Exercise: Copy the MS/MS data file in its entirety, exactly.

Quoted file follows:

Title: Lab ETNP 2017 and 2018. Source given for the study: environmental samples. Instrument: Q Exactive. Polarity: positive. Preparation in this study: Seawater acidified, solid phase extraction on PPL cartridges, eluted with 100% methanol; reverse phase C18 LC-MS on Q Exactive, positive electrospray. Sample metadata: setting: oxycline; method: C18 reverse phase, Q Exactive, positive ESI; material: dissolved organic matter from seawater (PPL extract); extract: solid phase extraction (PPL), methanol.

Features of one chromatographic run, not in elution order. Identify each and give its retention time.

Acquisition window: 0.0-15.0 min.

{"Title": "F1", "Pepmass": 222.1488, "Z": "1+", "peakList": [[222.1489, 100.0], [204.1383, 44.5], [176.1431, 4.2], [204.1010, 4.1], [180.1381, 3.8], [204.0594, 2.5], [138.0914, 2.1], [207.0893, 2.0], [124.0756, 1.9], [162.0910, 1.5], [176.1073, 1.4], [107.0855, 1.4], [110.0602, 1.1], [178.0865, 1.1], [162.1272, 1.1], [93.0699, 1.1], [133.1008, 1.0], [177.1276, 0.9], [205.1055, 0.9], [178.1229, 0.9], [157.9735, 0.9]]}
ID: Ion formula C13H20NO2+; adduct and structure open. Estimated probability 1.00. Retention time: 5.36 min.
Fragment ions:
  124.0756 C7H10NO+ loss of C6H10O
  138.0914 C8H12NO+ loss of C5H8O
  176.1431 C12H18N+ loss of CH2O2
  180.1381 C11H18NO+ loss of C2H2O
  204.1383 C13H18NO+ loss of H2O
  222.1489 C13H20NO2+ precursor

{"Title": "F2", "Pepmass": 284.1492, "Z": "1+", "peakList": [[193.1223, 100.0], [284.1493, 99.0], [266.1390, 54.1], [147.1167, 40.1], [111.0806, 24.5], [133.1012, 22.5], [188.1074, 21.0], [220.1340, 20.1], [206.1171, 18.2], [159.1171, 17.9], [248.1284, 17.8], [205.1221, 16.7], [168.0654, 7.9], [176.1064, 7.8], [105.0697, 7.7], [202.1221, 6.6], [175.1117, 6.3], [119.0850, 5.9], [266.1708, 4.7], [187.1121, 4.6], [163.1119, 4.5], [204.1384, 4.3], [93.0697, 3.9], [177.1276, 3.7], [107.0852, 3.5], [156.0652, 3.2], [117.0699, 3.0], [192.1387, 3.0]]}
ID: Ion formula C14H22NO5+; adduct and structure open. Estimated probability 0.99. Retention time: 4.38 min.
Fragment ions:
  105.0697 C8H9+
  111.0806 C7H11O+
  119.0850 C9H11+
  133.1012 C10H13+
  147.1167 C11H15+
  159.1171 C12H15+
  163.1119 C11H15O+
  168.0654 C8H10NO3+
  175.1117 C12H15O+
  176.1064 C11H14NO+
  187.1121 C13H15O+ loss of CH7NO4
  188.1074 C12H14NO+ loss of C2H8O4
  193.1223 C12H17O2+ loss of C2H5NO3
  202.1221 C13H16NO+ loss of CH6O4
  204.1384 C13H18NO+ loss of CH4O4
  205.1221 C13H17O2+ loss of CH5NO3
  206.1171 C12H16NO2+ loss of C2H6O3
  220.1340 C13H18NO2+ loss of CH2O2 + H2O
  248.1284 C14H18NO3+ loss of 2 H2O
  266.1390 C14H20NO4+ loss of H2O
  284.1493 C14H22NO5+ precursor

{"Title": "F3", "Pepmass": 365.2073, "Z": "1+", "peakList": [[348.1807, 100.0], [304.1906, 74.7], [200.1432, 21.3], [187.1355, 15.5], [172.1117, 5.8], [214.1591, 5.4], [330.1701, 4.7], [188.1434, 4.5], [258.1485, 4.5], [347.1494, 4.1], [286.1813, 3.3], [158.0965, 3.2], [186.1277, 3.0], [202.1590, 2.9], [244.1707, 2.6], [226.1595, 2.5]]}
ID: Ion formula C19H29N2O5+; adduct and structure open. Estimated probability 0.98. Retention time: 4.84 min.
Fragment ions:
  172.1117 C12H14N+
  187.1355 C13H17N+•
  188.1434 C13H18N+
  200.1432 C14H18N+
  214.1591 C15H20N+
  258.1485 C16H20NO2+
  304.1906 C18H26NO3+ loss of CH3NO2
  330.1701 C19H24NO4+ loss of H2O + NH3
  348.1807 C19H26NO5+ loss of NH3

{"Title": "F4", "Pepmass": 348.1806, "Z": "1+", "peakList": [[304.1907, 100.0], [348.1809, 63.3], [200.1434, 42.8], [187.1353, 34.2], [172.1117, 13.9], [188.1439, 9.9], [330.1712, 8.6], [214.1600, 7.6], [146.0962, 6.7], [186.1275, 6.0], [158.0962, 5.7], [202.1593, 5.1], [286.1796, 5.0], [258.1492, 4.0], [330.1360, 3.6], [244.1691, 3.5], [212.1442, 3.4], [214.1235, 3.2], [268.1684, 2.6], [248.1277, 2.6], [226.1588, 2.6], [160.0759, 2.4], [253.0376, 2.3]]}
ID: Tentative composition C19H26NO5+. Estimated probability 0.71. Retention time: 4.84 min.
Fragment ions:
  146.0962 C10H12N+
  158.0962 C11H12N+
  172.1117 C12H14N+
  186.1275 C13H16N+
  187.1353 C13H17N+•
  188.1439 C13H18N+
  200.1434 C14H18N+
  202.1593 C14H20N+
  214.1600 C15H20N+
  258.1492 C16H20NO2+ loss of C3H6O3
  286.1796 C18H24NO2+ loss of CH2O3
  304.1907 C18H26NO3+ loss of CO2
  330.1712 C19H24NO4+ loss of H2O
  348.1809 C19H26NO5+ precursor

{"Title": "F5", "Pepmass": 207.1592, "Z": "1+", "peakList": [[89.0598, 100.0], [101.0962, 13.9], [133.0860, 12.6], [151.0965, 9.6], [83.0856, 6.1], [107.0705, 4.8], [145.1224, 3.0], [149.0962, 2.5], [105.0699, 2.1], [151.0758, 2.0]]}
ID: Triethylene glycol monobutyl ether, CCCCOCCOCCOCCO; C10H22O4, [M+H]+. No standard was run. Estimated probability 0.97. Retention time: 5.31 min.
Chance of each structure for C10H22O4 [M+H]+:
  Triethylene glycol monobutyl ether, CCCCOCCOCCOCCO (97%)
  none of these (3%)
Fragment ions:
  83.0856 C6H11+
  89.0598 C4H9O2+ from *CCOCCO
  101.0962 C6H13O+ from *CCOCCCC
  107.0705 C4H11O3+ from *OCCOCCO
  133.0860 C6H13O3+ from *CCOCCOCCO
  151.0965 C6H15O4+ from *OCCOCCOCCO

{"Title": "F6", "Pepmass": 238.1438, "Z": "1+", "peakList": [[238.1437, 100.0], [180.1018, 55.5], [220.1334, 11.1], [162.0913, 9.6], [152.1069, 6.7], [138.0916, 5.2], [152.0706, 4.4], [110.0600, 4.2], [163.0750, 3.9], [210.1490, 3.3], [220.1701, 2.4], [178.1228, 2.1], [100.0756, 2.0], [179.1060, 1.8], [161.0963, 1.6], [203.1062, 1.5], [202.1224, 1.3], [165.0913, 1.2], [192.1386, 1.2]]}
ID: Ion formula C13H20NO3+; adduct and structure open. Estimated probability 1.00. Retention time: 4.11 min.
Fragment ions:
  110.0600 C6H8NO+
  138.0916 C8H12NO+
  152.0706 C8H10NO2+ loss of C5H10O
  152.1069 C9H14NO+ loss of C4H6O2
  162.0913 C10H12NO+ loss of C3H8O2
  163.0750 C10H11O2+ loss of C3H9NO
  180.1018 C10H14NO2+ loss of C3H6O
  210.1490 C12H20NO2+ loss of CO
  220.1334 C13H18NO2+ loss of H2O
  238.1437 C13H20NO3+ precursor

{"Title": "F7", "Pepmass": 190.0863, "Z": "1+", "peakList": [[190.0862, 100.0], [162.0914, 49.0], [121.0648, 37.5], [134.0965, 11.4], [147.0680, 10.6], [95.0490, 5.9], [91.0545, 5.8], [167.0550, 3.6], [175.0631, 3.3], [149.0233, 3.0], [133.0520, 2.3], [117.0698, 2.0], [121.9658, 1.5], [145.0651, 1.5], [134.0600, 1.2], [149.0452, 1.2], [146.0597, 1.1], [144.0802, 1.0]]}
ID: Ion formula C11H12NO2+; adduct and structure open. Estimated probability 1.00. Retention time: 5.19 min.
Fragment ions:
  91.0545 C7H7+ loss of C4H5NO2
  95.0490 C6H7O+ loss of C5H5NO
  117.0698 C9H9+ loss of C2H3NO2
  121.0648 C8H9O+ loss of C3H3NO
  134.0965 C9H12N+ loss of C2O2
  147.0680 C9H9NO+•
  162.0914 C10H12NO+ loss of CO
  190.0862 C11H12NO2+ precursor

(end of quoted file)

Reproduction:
Title: Lab ETNP 2017 and 2018. Source given for the study: environmental samples. Instrument: Q Exactive. Polarity: positive. Preparation in this study: Seawater acidified, solid phase extraction on PPL cartridges, eluted with 100% methanol; reverse phase C18 LC-MS on Q Exactive, positive electrospray. Sample metadata: setting: oxycline; method: C18 reverse phase, Q Exactive, positive ESI; material: dissolved organic matter from seawater (PPL extract); extract: solid phase extraction (PPL), methanol.

Features of one chromatographic run, not in elution order. Identify each and give its retention time.

Acquisition window: 0.0-15.0 min.

{"Title": "F1", "Pepmass": 222.1488, "Z": "1+", "peakList": [[222.1489, 100.0], [204.1383, 44.5], [176.1431, 4.2], [204.1010, 4.1], [180.1381, 3.8], [204.0594, 2.5], [138.0914, 2.1], [207.0893, 2.0], [124.0756, 1.9], [162.0910, 1.5], [176.1073, 1.4], [107.0855, 1.4], [110.0602, 1.1], [178.0865, 1.1], [162.1272, 1.1], [93.0699, 1.1], [133.1008, 1.0], [177.1276, 0.9], [205.1055, 0.9], [178.1229, 0.9], [157.9735, 0.9]]}
ID: Ion formula C13H20NO2+; adduct and structure open. Estimated probability 1.00. Retention time: 5.36 min.
Fragment ions:
  124.0756 C7H10NO+ loss of C6H10O
  138.0914 C8H12NO+ loss of C5H8O
  176.1431 C12H18N+ loss of CH2O2
  180.1381 C11H18NO+ loss of C2H2O
  204.1383 C13H18NO+ loss of H2O
  222.1489 C13H20NO2+ precursor

{"Title": "F2", "Pepmass": 284.1492, "Z": "1+", "peakList": [[193.1223, 100.0], [284.1493, 99.0], [266.1390, 54.1], [147.1167, 40.1], [111.0806, 24.5], [133.1012, 22.5], [188.1074, 21.0], [220.1340, 20.1], [206.1171, 18.2], [159.1171, 17.9], [248.1284, 17.8], [205.1221, 16.7], [168.0654, 7.9], [176.1064, 7.8], [105.0697, 7.7], [202.1221, 6.6], [175.1117, 6.3], [119.0850, 5.9], [266.1708, 4.7], [187.1121, 4.6], [163.1119, 4.5], [204.1384, 4.3], [93.0697, 3.9], [177.1276, 3.7], [107.0852, 3.5], [156.0652, 3.2], [117.0699, 3.0], [192.1387, 3.0]]}
ID: Ion formula C14H22NO5+; adduct and structure open. Estimated probability 0.99. Retention time: 4.38 min.
Fragment ions:
  105.0697 C8H9+
  111.0806 C7H11O+
  119.0850 C9H11+
  133.1012 C10H13+
  147.1167 C11H15+
  159.1171 C12H15+
  163.1119 C11H15O+
  168.0654 C8H10NO3+
  175.1117 C12H15O+
  176.1064 C11H14NO+
  187.1121 C13H15O+ loss of CH7NO4
  188.1074 C12H14NO+ loss of C2H8O4
  193.1223 C12H17O2+ loss of C2H5NO3
  202.1221 C13H16NO+ loss of CH6O4
  204.1384 C13H18NO+ loss of CH4O4
  205.1221 C13H17O2+ loss of CH5NO3
  206.1171 C12H16NO2+ loss of C2H6O3
  220.1340 C13H18NO2+ loss of CH2O2 + H2O
  248.1284 C14H18NO3+ loss of 2 H2O
  266.1390 C14H20NO4+ loss of H2O
  284.1493 C14H22NO5+ precursor

{"Title": "F3", "Pepmass": 365.2073, "Z": "1+", "peakList": [[348.1807, 100.0], [304.1906, 74.7], [200.1432, 21.3], [187.1355, 15.5], [172.1117, 5.8], [214.1591, 5.4], [330.1701, 4.7], [188.1434, 4.5], [258.1485, 4.5], [347.1494, 4.1], [286.1813, 3.3], [158.0965, 3.2], [186.1277, 3.0], [202.1590, 2.9], [244.1707, 2.6], [226.1595, 2.5]]}
ID: Ion formula C19H29N2O5+; adduct and structure open. Estimated probability 0.98. Retention time: 4.84 min.
Fragment ions:
  172.1117 C12H14N+
  187.1355 C13H17N+•
  188.1434 C13H18N+
  200.1432 C14H18N+
  214.1591 C15H20N+
  258.1485 C16H20NO2+
  304.1906 C18H26NO3+ loss of CH3NO2
  330.1701 C19H24NO4+ loss of H2O + NH3
  348.1807 C19H26NO5+ loss of NH3

{"Title": "F4", "Pepmass": 348.1806, "Z": "1+", "peakList": [[304.1907, 100.0], [348.1809, 63.3], [200.1434, 42.8], [187.1353, 34.2], [172.1117, 13.9], [188.1439, 9.9], [330.1712, 8.6], [214.1600, 7.6], [146.0962, 6.7], [186.1275, 6.0], [158.0962, 5.7], [202.1593, 5.1], [286.1796, 5.0], [258.1492, 4.0], [330.1360, 3.6], [244.1691, 3.5], [212.1442, 3.4], [214.1235, 3.2], [268.1684, 2.6], [248.1277, 2.6], [226.1588, 2.6], [160.0759, 2.4], [253.0376, 2.3]]}
ID: Tentative composition C19H26NO5+. Estimated probability 0.71. Retention time: 4.84 min.
Fragment ions:
  146.0962 C10H12N+
  158.0962 C11H12N+
  172.1117 C12H14N+
  186.1275 C13H16N+
  187.1353 C13H17N+•
  188.1439 C13H18N+
  200.1434 C14H18N+
  202.1593 C14H20N+
  214.1600 C15H20N+
  258.1492 C16H20NO2+ loss of C3H6O3
  286.1796 C18H24NO2+ loss of CH2O3
  304.1907 C18H26NO3+ loss of CO2
  330.1712 C19H24NO4+ loss of H2O
  348.1809 C19H26NO5+ precursor

{"Title": "F5", "Pepmass": 207.1592, "Z": "1+", "peakList": [[89.0598, 100.0], [101.0962, 13.9], [133.0860, 12.6], [151.0965, 9.6], [83.0856, 6.1], [107.0705, 4.8], [145.1224, 3.0], [149.0962, 2.5], [105.0699, 2.1], [151.0758, 2.0]]}
ID: Triethylene glycol monobutyl ether, CCCCOCCOCCOCCO; C10H22O4, [M+H]+. No standard was run. Estimated probability 0.97. Retention time: 5.31 min.
Chance of each structure for C10H22O4 [M+H]+:
  Triethylene glycol monobutyl ether, CCCCOCCOCCOCCO (97%)
  none of these (3%)
Fragment ions:
  83.0856 C6H11+
  89.0598 C4H9O2+ from *CCOCCO
  101.0962 C6H13O+ from *CCOCCCC
  107.0705 C4H11O3+ from *OCCOCCO
  133.0860 C6H13O3+ from *CCOCCOCCO
  151.0965 C6H15O4+ from *OCCOCCOCCO

{"Title": "F6", "Pepmass": 238.1438, "Z": "1+", "peakList": [[238.1437, 100.0], [180.1018, 55.5], [220.1334, 11.1], [162.0913, 9.6], [152.1069, 6.7], [138.0916, 5.2], [152.0706, 4.4], [110.0600, 4.2], [163.0750, 3.9], [210.1490, 3.3], [220.1701, 2.4], [178.1228, 2.1], [100.0756, 2.0], [179.1060, 1.8], [161.0963, 1.6], [203.1062, 1.5], [202.1224, 1.3], [165.0913, 1.2], [192.1386, 1.2]]}
ID: Ion formula C13H20NO3+; adduct and structure open. Estimated probability 1.00. Retention time: 4.11 min.
Fragment ions:
  110.0600 C6H8NO+
  138.0916 C8H12NO+
  152.0706 C8H10NO2+ loss of C5H10O
  152.1069 C9H14NO+ loss of C4H6O2
  162.0913 C10H12NO+ loss of C3H8O2
  163.0750 C10H11O2+ loss of C3H9NO
  180.1018 C10H14NO2+ loss of C3H6O
  210.1490 C12H20NO2+ loss of CO
  220.1334 C13H18NO2+ loss of H2O
  238.1437 C13H20NO3+ precursor

{"Title": "F7", "Pepmass": 190.0863, "Z": "1+", "peakList": [[190.0862, 100.0], [162.0914, 49.0], [121.0648, 37.5], [134.0965, 11.4], [147.0680, 10.6], [95.0490, 5.9], [91.0545, 5.8], [167.0550, 3.6], [175.0631, 3.3], [149.0233, 3.0], [133.0520, 2.3], [117.0698, 2.0], [121.9658, 1.5], [145.0651, 1.5], [134.0600, 1.2], [149.0452, 1.2], [146.0597, 1.1], [144.0802, 1.0]]}
ID: Ion formula C11H12NO2+; adduct and structure open. Estimated probability 1.00. Retention time: 5.19 min.
Fragment ions:
  91.0545 C7H7+ loss of C4H5NO2
  95.0490 C6H7O+ loss of C5H5NO
  117.0698 C9H9+ loss of C2H3NO2
  121.0648 C8H9O+ loss of C3H3NO
  134.0965 C9H12N+ loss of C2O2
  147.0680 C9H9NO+•
  162.0914 C10H12NO+ loss of CO
  190.0862 C11H12NO2+ precursor